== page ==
Absolute paleointensity from Hawaiian lavas younger than 35 ka

Earth and Planetary Science Letters
By: , and 



Paleointensity studies have been conducted in air and in argon atmosphere on nine lava flows with radiocarbon ages distributed between 3.3 and 28.2 ka from the Mauna Loa volcano in the big island of Hawaii. Determinations of paleointensity obtained at eight sites depict the same overall pattern as the previous results for the same period in Hawaii, although the overall average field intensity appears to be lower. Since the present results were determined at higher temperatures than in the previous studies, this discrepancy raises questions regarding the selection of low versus high-temperature segments that are usually made for absolute paleointensity. The virtual dipole moments are similar to those displayed by the worldwide data set obtained from dated lava flows. When averaged within finite time intervals, the worldwide values match nicely the variations of the Sint-200 synthetic record of relative paleointensity and confirm the overall decrease of the dipole field intensity during most of this period. The convergence between the existing records at Hawaii and the rest of the world does not favour the presence of persistent strong non-dipole components beneath Hawaii for this period.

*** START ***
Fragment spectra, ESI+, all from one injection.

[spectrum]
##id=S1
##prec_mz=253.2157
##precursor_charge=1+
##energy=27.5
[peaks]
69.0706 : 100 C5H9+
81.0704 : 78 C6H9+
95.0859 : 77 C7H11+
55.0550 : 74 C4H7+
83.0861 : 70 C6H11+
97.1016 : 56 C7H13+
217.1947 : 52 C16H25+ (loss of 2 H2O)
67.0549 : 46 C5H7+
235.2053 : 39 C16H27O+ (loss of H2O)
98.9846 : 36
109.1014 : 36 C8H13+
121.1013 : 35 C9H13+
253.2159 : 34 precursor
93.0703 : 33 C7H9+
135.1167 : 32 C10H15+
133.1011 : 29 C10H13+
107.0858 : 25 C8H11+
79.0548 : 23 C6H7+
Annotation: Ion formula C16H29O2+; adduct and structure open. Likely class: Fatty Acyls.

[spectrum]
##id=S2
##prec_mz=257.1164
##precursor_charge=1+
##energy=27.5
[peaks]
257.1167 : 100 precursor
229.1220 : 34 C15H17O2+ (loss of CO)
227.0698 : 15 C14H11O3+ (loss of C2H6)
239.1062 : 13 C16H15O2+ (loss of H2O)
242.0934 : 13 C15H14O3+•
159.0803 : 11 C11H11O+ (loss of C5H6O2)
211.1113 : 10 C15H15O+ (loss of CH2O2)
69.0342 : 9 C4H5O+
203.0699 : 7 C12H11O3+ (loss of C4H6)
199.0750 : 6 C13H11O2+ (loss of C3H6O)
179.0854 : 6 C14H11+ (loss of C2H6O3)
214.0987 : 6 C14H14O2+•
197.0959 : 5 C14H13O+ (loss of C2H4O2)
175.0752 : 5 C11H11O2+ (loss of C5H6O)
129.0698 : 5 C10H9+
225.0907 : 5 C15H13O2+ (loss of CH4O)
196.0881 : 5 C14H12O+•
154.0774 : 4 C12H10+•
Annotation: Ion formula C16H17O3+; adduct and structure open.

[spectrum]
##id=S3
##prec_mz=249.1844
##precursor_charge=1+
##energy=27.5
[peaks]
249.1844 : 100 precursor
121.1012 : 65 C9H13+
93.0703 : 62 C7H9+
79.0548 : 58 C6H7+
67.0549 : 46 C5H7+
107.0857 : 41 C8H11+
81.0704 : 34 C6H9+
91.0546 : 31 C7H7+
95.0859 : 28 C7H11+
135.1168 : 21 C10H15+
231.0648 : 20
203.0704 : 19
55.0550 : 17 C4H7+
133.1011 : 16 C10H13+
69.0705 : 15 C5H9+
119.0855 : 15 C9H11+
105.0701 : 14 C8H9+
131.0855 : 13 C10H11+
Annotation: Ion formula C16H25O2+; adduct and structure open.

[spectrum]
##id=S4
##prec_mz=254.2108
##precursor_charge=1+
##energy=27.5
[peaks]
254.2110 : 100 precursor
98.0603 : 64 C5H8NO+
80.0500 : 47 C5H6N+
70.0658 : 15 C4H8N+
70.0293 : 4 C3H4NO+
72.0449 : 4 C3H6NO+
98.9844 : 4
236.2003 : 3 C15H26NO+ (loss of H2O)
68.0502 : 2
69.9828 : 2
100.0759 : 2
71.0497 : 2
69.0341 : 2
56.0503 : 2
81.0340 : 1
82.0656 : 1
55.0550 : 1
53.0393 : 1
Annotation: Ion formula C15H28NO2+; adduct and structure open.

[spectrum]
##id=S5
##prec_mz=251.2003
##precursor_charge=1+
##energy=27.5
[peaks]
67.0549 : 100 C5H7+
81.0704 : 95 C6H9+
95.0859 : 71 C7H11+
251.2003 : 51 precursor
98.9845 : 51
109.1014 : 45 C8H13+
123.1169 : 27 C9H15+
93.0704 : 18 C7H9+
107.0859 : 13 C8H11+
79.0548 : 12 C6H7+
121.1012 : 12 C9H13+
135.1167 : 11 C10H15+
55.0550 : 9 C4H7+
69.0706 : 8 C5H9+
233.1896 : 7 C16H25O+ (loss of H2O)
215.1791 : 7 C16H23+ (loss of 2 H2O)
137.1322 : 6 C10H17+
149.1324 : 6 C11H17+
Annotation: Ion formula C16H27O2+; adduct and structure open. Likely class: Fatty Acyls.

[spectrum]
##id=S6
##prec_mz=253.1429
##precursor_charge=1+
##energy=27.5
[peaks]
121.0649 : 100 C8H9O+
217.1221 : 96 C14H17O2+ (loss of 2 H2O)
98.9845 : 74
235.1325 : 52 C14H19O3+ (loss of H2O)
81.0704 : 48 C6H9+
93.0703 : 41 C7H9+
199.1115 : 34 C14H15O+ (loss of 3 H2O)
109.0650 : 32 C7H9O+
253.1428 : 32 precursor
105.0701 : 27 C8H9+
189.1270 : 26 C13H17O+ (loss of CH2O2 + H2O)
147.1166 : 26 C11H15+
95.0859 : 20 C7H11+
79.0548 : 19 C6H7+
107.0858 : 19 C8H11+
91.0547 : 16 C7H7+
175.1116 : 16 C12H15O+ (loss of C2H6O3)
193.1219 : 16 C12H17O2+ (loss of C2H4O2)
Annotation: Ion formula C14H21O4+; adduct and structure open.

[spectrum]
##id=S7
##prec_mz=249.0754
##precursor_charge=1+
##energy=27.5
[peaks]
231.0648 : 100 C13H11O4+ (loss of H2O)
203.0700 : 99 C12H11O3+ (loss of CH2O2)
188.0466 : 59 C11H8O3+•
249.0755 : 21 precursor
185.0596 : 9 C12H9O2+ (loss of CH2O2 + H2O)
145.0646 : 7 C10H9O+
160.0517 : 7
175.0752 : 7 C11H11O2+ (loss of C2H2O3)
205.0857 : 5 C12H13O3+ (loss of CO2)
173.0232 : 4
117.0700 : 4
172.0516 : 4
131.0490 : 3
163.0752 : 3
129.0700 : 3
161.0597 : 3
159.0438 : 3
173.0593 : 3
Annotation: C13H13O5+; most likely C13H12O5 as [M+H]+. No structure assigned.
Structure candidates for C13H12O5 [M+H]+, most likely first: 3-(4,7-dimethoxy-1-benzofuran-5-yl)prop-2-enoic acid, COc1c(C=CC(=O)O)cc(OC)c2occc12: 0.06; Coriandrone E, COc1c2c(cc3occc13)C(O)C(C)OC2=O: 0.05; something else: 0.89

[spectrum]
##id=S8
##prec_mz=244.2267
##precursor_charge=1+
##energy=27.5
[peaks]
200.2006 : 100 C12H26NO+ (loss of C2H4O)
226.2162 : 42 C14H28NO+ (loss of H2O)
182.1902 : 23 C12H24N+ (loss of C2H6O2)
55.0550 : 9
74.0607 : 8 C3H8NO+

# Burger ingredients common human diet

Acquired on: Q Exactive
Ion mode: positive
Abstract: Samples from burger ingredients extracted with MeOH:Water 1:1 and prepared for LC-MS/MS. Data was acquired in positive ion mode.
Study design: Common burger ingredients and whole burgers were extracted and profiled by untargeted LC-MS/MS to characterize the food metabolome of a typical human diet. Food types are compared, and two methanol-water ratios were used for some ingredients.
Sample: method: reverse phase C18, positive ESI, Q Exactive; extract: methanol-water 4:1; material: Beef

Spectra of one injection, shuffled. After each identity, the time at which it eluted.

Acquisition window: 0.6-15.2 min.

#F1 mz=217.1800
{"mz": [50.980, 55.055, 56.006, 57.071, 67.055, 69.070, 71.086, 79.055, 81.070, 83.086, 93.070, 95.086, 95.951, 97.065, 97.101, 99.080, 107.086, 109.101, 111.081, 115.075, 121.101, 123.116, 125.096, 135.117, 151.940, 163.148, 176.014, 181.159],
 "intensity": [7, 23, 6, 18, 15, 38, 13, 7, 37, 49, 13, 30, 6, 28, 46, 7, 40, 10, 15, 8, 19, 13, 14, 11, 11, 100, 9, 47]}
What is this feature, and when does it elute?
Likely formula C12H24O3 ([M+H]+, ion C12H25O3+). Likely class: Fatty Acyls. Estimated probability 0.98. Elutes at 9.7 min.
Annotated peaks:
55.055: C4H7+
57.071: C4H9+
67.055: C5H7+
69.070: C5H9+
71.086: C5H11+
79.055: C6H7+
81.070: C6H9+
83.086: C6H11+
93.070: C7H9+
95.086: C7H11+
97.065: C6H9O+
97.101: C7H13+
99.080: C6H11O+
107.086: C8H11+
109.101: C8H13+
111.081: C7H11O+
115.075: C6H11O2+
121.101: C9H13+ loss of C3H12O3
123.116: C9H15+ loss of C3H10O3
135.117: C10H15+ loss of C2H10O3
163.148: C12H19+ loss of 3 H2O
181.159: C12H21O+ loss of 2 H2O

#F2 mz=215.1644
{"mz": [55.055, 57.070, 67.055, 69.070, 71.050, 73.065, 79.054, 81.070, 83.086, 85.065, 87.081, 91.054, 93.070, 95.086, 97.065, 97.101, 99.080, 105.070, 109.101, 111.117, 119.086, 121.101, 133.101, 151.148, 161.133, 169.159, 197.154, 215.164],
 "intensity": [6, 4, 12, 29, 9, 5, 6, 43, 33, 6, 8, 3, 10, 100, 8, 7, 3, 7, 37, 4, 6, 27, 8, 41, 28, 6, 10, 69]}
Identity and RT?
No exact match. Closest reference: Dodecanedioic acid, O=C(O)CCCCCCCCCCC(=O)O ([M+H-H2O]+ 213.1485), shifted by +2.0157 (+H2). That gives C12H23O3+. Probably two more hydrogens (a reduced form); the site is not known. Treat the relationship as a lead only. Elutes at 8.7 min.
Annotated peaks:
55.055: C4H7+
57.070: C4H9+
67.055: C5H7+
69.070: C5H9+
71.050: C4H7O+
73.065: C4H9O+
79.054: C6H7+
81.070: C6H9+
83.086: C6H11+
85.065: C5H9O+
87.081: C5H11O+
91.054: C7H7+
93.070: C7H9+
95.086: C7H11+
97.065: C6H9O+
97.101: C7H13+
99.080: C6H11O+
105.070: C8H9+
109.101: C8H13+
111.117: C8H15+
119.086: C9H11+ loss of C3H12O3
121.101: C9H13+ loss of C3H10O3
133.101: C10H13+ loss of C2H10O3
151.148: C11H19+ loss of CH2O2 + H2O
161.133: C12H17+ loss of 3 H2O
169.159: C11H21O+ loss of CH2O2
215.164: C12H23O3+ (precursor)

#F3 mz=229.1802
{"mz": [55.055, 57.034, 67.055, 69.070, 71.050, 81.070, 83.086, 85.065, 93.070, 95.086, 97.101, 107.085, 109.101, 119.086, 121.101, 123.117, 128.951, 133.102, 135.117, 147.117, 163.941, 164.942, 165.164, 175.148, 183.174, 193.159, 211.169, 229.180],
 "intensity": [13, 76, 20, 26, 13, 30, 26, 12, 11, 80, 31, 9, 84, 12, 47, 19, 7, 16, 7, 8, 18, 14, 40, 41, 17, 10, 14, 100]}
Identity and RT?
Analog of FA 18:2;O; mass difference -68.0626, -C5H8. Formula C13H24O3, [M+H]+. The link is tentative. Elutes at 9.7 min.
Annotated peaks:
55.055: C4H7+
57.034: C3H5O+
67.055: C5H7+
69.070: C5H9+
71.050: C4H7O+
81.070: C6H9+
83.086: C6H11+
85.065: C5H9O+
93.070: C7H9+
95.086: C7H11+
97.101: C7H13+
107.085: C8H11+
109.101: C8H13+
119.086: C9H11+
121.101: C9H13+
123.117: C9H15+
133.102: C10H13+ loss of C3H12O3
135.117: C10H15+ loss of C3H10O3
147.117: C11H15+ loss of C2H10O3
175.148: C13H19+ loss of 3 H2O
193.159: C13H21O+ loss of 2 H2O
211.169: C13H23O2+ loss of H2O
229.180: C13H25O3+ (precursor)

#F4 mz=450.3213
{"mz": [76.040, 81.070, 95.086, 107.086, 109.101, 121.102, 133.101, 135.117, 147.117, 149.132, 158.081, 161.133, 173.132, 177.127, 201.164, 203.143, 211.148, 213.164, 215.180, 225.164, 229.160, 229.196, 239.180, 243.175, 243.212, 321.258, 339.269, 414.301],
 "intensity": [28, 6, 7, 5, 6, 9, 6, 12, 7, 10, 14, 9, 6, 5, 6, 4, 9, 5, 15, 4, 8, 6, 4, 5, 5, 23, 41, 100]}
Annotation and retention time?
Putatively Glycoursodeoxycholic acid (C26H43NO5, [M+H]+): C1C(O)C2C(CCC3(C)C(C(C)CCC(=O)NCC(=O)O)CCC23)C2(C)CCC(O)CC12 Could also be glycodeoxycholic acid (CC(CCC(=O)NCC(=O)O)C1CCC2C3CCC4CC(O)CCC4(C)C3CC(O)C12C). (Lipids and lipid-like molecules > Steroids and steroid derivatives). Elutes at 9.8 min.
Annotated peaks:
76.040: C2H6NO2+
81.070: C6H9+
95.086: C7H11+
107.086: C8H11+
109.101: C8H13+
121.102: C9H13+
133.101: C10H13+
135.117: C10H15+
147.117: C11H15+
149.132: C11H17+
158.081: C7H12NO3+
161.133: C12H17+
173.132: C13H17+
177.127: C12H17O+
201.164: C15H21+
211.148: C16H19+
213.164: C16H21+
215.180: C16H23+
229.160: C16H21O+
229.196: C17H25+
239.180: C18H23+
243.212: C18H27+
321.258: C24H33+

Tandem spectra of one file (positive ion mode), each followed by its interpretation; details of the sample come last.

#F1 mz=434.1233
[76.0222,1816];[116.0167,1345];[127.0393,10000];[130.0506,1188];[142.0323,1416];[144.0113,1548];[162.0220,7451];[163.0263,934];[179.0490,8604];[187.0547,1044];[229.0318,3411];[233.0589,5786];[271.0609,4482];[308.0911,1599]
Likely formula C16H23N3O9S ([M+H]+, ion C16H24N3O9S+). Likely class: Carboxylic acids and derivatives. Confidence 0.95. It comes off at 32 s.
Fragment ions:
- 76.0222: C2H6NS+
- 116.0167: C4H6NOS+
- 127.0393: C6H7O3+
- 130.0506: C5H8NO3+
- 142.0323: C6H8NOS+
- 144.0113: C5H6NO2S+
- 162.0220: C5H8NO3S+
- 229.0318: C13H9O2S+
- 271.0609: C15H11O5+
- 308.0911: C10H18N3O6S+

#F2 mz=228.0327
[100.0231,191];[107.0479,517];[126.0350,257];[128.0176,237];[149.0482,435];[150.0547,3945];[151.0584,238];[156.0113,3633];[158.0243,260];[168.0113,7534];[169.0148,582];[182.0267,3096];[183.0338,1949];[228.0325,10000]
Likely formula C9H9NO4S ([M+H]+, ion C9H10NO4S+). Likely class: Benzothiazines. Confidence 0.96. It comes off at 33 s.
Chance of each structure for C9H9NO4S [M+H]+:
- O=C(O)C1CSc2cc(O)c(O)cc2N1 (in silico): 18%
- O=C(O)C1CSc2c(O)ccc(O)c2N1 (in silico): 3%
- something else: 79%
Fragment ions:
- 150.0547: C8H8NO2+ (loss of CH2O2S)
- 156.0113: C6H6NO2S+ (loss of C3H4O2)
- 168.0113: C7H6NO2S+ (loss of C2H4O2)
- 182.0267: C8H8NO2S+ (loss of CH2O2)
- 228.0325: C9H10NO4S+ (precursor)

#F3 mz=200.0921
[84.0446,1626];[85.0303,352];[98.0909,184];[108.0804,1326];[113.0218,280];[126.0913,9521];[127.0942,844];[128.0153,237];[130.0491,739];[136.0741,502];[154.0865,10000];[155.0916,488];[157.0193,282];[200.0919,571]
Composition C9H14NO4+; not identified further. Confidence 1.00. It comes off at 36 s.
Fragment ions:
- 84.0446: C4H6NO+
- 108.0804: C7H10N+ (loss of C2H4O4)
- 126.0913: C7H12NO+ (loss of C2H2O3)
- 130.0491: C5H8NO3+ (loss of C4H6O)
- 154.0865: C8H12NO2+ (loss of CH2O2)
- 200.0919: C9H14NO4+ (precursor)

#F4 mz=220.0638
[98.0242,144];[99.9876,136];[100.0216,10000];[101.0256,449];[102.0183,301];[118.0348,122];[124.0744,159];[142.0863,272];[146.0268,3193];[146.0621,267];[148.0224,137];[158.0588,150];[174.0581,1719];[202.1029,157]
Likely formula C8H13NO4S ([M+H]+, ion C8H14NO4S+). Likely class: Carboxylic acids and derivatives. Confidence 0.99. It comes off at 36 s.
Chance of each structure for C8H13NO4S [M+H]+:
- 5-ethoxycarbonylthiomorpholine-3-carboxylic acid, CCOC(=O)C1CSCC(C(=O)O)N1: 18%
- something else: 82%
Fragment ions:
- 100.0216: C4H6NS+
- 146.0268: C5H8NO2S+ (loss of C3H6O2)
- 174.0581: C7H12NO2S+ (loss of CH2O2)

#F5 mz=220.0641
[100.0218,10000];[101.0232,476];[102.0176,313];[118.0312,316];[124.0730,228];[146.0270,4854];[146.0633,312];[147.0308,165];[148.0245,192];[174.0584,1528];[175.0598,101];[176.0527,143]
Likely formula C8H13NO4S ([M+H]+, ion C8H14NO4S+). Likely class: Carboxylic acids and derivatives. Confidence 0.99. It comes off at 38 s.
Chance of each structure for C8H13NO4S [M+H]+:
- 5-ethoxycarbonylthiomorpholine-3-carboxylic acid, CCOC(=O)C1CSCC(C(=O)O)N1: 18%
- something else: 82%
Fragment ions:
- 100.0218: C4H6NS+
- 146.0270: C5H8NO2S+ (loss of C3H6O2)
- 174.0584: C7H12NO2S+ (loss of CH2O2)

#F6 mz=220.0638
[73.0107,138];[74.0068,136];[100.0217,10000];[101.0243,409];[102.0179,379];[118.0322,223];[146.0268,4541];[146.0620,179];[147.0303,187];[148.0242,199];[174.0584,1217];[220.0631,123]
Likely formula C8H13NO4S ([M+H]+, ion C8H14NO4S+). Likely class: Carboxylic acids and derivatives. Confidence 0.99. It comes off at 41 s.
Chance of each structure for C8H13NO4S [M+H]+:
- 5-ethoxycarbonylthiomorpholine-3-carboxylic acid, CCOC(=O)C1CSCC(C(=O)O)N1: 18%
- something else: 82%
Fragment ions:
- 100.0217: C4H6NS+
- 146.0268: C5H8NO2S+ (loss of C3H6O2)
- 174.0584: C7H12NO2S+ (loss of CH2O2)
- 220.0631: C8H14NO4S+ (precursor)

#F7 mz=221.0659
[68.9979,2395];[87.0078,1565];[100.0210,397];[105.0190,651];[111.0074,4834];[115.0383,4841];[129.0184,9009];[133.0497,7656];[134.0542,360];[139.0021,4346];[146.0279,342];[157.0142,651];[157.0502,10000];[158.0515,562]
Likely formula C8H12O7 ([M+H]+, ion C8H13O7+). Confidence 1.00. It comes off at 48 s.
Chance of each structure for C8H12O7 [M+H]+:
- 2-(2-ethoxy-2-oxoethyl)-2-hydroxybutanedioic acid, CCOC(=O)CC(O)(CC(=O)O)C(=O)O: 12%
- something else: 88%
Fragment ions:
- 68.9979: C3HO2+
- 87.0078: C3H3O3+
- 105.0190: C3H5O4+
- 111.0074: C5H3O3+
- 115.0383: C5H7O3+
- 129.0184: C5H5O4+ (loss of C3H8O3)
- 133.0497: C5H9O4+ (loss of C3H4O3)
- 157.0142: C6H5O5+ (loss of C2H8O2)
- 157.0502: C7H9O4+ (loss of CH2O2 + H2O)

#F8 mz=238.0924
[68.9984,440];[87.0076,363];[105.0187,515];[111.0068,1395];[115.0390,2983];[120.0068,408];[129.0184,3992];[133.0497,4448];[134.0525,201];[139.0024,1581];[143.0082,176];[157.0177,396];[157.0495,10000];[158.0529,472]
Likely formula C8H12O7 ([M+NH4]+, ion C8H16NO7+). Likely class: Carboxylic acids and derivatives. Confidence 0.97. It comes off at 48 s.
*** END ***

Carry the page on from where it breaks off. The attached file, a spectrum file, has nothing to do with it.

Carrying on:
Additional publication details

Publication type Article
Publication Subtype Journal Article
Title Absolute paleointensity from Hawaiian lavas younger than 35 ka
Series title Earth and Planetary Science Letters
DOI 10.1016/S0012-821X(98)00133-2
Volume 161
Issue 1-4
Year Published 1998
Language English
Larger Work Type Article
Larger Work Subtype Journal Article
Larger Work Title Earth and Planetary Science Letters
First page 19
Last page 32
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